Chislehurst’s was much more satisfactory, and he had been delighted when it had opened. He could walk there and Mr Chislehurst himself always served him with no fuss or bothersome questions, and, over the years, Chislehurst had come to know the kind of wallpaper that Herbert liked best. Usually a nice patterned flock; always some kind of classic pattern with repeating flowers, maybe lilies or a nice fleur de lis. Chislehurst always knew the right kind of thing. And Chislehurst knew that none of that fancy new ready-mix paste was ever going to be good enough.
So Herbert almost felt good as he turned the corner to the high street, although he didn’t allow himself to smile. That could wait until the decorating was done. Annoyingly his trolley wheels were squeaking loudly, he should have oiled them, years of rust attracting attention from everyone he passed. The trolley was big, it needed to be, but he had nowhere else to keep it except the back garden where inevitably the rain ate away at its joints like arthritis. So he grimaced at every face that stared at his squeaking progress. Grimaced to ward them off.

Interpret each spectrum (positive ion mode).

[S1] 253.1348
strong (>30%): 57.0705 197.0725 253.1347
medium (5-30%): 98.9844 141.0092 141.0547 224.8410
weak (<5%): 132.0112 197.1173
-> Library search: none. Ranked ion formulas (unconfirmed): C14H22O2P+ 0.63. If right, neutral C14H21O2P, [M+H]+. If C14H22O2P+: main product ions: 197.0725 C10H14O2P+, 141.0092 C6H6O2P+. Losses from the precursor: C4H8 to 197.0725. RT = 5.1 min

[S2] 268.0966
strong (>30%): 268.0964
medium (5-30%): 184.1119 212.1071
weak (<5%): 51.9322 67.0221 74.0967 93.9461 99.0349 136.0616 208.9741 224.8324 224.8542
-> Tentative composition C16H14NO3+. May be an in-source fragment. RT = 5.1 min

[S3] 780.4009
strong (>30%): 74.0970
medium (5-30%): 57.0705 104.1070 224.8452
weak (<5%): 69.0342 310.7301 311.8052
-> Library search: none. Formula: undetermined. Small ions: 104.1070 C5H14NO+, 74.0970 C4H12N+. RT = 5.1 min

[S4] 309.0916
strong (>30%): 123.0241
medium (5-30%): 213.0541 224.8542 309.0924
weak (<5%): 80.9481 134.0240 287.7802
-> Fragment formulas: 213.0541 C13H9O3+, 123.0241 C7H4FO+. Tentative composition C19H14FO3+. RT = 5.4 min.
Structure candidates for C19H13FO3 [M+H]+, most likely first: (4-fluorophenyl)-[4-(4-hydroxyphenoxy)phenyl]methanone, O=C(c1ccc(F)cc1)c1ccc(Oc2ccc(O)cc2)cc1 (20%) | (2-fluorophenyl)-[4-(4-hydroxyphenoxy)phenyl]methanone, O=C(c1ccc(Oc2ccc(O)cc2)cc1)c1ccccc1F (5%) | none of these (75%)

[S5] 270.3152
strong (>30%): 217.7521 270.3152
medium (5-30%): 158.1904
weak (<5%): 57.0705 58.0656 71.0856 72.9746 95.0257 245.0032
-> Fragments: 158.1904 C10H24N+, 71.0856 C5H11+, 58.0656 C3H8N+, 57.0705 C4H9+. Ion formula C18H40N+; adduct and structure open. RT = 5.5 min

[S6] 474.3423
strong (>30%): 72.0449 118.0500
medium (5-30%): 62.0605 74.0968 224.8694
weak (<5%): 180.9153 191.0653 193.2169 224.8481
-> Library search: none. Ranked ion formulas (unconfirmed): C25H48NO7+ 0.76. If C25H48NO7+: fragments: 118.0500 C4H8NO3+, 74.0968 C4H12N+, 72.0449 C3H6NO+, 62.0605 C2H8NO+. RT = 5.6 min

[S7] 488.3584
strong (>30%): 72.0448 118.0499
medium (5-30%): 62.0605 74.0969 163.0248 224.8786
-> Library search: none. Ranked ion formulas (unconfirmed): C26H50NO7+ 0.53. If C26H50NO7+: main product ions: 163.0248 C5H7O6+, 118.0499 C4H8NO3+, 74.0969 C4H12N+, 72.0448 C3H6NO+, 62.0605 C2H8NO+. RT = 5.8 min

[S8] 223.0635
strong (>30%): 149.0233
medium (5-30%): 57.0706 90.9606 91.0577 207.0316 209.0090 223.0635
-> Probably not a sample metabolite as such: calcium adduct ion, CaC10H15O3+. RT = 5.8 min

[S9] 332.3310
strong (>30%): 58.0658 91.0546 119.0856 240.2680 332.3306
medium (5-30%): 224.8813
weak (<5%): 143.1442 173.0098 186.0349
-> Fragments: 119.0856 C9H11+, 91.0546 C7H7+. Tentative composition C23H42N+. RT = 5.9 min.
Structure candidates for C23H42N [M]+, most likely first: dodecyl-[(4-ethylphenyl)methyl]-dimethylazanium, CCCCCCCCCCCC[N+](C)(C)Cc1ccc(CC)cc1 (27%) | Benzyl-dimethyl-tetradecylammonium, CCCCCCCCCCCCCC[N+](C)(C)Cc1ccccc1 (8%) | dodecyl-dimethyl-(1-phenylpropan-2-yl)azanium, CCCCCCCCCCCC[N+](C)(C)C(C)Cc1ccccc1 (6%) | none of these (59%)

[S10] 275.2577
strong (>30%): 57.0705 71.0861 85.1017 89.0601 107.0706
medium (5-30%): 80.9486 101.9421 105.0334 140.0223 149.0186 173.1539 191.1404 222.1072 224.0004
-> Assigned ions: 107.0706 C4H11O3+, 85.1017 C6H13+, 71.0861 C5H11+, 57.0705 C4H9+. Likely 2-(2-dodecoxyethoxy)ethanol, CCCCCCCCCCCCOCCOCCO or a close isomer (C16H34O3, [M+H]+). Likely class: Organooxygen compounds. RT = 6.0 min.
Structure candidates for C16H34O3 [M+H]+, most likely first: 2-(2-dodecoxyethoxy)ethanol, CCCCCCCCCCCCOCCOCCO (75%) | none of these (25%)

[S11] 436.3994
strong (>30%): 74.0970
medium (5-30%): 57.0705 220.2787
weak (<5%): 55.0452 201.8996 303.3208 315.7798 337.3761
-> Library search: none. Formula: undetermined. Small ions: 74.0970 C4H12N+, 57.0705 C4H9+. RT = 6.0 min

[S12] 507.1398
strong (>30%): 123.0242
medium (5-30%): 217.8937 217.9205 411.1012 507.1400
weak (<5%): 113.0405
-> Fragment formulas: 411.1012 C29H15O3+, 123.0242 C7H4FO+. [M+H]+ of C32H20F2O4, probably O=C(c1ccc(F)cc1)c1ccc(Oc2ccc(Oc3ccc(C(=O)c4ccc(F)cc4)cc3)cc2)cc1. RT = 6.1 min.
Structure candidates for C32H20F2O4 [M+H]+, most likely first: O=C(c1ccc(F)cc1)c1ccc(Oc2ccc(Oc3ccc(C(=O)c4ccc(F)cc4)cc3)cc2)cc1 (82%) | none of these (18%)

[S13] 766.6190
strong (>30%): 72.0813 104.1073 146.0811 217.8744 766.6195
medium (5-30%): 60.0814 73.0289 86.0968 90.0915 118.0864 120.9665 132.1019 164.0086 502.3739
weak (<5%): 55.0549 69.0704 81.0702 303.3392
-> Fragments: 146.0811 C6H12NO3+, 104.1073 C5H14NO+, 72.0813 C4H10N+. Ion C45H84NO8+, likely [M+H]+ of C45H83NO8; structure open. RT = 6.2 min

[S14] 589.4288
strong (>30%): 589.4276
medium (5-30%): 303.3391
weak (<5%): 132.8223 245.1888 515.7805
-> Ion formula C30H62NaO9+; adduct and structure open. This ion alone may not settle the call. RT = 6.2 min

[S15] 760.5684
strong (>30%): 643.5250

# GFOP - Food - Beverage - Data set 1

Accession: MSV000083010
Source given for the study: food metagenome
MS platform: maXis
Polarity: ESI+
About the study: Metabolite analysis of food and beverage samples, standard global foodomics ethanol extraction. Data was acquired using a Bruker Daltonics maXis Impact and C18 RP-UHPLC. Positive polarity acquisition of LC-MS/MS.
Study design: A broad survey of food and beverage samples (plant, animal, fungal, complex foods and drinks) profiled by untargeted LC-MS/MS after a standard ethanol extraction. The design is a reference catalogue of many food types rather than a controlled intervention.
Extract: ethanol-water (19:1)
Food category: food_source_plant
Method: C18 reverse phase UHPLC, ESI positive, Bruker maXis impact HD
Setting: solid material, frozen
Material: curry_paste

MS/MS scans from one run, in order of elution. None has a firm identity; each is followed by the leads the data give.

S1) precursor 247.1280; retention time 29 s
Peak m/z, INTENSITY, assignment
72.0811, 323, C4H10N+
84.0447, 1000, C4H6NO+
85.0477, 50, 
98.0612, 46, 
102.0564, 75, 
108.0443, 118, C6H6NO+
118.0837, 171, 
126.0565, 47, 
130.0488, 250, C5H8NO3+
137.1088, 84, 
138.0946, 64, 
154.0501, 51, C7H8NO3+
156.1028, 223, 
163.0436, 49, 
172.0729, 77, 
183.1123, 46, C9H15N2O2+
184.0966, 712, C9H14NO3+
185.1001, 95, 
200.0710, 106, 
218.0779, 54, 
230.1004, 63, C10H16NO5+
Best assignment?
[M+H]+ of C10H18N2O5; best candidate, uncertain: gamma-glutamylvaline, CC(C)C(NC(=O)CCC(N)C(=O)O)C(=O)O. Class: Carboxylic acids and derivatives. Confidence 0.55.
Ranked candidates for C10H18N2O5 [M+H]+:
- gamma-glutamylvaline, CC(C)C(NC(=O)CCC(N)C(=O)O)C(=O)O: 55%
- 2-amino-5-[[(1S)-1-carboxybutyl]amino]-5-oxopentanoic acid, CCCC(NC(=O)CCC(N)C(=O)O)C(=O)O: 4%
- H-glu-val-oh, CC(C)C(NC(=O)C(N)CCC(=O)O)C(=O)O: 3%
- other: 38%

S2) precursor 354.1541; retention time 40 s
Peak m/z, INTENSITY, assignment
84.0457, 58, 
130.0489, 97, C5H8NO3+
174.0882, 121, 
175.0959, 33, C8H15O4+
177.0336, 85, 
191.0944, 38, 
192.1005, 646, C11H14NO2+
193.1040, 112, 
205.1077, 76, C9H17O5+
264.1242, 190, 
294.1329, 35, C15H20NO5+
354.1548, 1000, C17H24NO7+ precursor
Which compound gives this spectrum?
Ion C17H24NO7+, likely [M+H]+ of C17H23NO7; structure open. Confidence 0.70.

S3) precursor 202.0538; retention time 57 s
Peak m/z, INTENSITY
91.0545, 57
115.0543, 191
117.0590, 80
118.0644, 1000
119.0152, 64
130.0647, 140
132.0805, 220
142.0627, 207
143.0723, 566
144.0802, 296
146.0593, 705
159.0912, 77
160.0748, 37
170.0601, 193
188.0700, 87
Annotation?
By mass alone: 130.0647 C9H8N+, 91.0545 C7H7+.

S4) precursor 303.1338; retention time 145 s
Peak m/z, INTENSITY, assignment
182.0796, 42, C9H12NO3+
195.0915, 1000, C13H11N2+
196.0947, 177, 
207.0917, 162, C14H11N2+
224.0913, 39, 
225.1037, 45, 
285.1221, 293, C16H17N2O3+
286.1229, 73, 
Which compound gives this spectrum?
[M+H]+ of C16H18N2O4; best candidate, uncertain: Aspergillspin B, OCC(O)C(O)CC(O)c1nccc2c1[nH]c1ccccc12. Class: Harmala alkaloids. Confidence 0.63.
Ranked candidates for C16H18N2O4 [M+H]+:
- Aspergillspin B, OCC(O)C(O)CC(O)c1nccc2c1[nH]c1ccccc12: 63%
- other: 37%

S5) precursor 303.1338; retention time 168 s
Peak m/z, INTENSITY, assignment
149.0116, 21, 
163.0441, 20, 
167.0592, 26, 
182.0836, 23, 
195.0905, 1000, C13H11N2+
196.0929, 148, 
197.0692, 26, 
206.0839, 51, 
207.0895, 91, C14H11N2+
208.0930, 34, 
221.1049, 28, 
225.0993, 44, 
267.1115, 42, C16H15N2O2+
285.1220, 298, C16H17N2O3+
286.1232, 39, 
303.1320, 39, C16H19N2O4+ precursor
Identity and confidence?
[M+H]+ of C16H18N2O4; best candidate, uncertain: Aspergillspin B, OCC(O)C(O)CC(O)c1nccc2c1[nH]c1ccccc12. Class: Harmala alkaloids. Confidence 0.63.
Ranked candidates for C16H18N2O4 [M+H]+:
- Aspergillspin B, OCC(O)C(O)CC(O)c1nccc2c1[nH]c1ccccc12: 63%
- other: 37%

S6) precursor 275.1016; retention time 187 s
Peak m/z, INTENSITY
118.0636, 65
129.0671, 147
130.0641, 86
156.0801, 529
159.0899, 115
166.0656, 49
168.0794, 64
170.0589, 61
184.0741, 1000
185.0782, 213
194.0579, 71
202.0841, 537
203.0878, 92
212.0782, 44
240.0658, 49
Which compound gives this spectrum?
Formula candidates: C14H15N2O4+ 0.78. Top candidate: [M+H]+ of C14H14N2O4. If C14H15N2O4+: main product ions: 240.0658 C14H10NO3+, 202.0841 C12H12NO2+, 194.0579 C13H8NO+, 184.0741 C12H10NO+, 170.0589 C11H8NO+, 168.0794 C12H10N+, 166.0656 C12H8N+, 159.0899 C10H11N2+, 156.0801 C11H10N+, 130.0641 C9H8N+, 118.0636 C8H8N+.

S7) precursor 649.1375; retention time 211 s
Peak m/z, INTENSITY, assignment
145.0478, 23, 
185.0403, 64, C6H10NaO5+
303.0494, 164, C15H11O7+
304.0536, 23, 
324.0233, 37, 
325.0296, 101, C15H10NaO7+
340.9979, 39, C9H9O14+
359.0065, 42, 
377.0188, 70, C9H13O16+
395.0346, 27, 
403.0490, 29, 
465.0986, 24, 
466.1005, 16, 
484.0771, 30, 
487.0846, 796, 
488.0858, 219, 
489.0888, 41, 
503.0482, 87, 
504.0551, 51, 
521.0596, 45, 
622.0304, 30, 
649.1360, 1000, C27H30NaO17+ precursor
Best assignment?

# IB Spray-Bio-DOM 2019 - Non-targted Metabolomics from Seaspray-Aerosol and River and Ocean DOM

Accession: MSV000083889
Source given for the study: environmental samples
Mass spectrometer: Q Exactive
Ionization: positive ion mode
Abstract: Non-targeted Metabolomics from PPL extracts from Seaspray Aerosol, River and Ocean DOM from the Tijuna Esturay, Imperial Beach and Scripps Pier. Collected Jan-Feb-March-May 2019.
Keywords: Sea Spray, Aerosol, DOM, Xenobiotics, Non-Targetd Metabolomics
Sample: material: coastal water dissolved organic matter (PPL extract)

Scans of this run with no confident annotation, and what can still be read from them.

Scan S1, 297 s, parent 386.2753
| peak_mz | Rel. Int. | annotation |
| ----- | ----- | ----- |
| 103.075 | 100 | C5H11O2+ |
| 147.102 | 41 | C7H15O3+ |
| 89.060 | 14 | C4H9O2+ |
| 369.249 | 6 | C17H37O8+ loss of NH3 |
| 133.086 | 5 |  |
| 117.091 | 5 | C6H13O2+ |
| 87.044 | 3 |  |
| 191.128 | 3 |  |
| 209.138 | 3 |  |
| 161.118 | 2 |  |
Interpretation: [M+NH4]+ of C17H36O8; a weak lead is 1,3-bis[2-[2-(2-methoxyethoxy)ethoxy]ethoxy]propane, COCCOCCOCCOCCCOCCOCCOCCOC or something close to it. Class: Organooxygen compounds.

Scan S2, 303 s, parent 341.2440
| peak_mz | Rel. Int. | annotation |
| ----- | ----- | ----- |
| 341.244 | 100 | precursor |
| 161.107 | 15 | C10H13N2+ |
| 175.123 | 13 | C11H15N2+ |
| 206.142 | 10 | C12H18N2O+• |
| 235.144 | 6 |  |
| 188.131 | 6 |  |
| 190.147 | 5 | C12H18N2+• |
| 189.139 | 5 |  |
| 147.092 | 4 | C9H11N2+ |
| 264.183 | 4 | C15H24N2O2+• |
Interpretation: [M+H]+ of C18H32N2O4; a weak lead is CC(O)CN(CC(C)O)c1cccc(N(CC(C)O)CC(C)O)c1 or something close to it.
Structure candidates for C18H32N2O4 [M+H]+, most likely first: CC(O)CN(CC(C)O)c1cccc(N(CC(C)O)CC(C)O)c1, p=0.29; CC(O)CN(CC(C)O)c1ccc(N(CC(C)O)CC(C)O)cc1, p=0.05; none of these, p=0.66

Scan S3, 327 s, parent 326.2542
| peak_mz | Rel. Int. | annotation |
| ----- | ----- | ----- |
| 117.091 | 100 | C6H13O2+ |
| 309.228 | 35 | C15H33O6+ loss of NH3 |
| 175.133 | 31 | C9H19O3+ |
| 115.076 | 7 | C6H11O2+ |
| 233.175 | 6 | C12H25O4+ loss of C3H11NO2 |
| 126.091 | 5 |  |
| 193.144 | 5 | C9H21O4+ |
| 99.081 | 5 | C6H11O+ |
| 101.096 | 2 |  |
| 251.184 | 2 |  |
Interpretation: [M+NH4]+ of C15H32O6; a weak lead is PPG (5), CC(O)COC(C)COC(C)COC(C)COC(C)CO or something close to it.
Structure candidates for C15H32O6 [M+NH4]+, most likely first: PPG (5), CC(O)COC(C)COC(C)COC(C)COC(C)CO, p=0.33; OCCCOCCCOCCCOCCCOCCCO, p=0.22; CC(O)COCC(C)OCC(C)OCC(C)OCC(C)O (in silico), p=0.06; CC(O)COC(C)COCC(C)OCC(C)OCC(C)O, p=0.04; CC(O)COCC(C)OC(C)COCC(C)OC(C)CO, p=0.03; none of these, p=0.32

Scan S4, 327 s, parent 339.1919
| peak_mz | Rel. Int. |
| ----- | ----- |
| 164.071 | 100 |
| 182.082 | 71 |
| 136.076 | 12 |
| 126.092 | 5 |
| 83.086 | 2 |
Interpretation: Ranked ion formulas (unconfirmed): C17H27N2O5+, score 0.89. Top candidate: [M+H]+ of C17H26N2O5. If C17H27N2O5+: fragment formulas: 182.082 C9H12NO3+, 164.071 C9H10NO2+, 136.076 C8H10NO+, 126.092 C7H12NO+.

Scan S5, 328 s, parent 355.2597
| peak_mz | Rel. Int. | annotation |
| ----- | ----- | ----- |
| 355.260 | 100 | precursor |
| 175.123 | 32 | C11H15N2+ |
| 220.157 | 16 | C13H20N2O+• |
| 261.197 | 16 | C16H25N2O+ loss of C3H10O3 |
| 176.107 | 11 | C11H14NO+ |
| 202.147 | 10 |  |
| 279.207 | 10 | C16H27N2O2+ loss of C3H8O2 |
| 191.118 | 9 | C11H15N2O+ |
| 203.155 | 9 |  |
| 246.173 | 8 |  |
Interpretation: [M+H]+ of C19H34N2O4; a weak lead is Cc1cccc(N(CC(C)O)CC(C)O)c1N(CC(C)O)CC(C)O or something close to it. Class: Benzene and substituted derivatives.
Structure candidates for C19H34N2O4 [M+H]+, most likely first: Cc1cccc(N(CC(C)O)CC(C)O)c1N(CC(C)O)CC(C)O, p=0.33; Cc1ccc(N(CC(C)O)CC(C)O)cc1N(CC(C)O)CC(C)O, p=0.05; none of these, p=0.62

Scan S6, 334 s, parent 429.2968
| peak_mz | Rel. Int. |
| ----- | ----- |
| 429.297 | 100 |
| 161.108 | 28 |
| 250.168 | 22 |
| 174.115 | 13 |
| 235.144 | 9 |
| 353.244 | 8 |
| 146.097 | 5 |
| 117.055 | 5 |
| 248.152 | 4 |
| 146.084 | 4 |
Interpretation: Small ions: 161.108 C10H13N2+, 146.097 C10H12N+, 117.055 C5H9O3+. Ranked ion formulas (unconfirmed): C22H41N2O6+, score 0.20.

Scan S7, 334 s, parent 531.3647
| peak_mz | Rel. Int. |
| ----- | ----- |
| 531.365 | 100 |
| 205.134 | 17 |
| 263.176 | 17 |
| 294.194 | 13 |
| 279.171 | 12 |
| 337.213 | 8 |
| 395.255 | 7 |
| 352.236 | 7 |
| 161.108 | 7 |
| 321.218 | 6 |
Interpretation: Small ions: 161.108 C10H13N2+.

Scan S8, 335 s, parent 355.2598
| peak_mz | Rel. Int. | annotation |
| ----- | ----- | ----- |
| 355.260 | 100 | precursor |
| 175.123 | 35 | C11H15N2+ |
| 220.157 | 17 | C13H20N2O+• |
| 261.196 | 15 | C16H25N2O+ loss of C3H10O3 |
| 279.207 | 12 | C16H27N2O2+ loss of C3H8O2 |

The noise and annoyance of it was so distracting that he didn’t notice the new blue sign above the door as he chained his trolley awkwardly outside the shop.
Once inside though he couldn’t help but notice that something was wrong. Very wrong. The counters and shelves were all in the wrong place. Where was the tool section? Where were the bins where you could buy individual nails or screws? Where was the grass seed and rubber gloves? Where were the light bulbs? And most importantly where was the wallpaper?
He stood confused for a moment, scratching his head and wondering if he had entered the wrong shop by mistake.
“Can I help you?” said a young boy in a bright blue shirt. He had a rectangular badge with his name. ‘Brian, happy to help,’ it said.
Herbert stared at the badge. “Where is Chislehurst?” he asked,
“Sorry?” said Brian,
“Chislehurst? Where is he?”
Another man approached.
“What seems to be the problem?” he asked and smiled a fake smile. Herbert looked at his badge; ‘Eric, happy to help,’ it said.
“If you are actually ’happy to help’” said Herbert, “then you will find Mr Chislehurst at once,”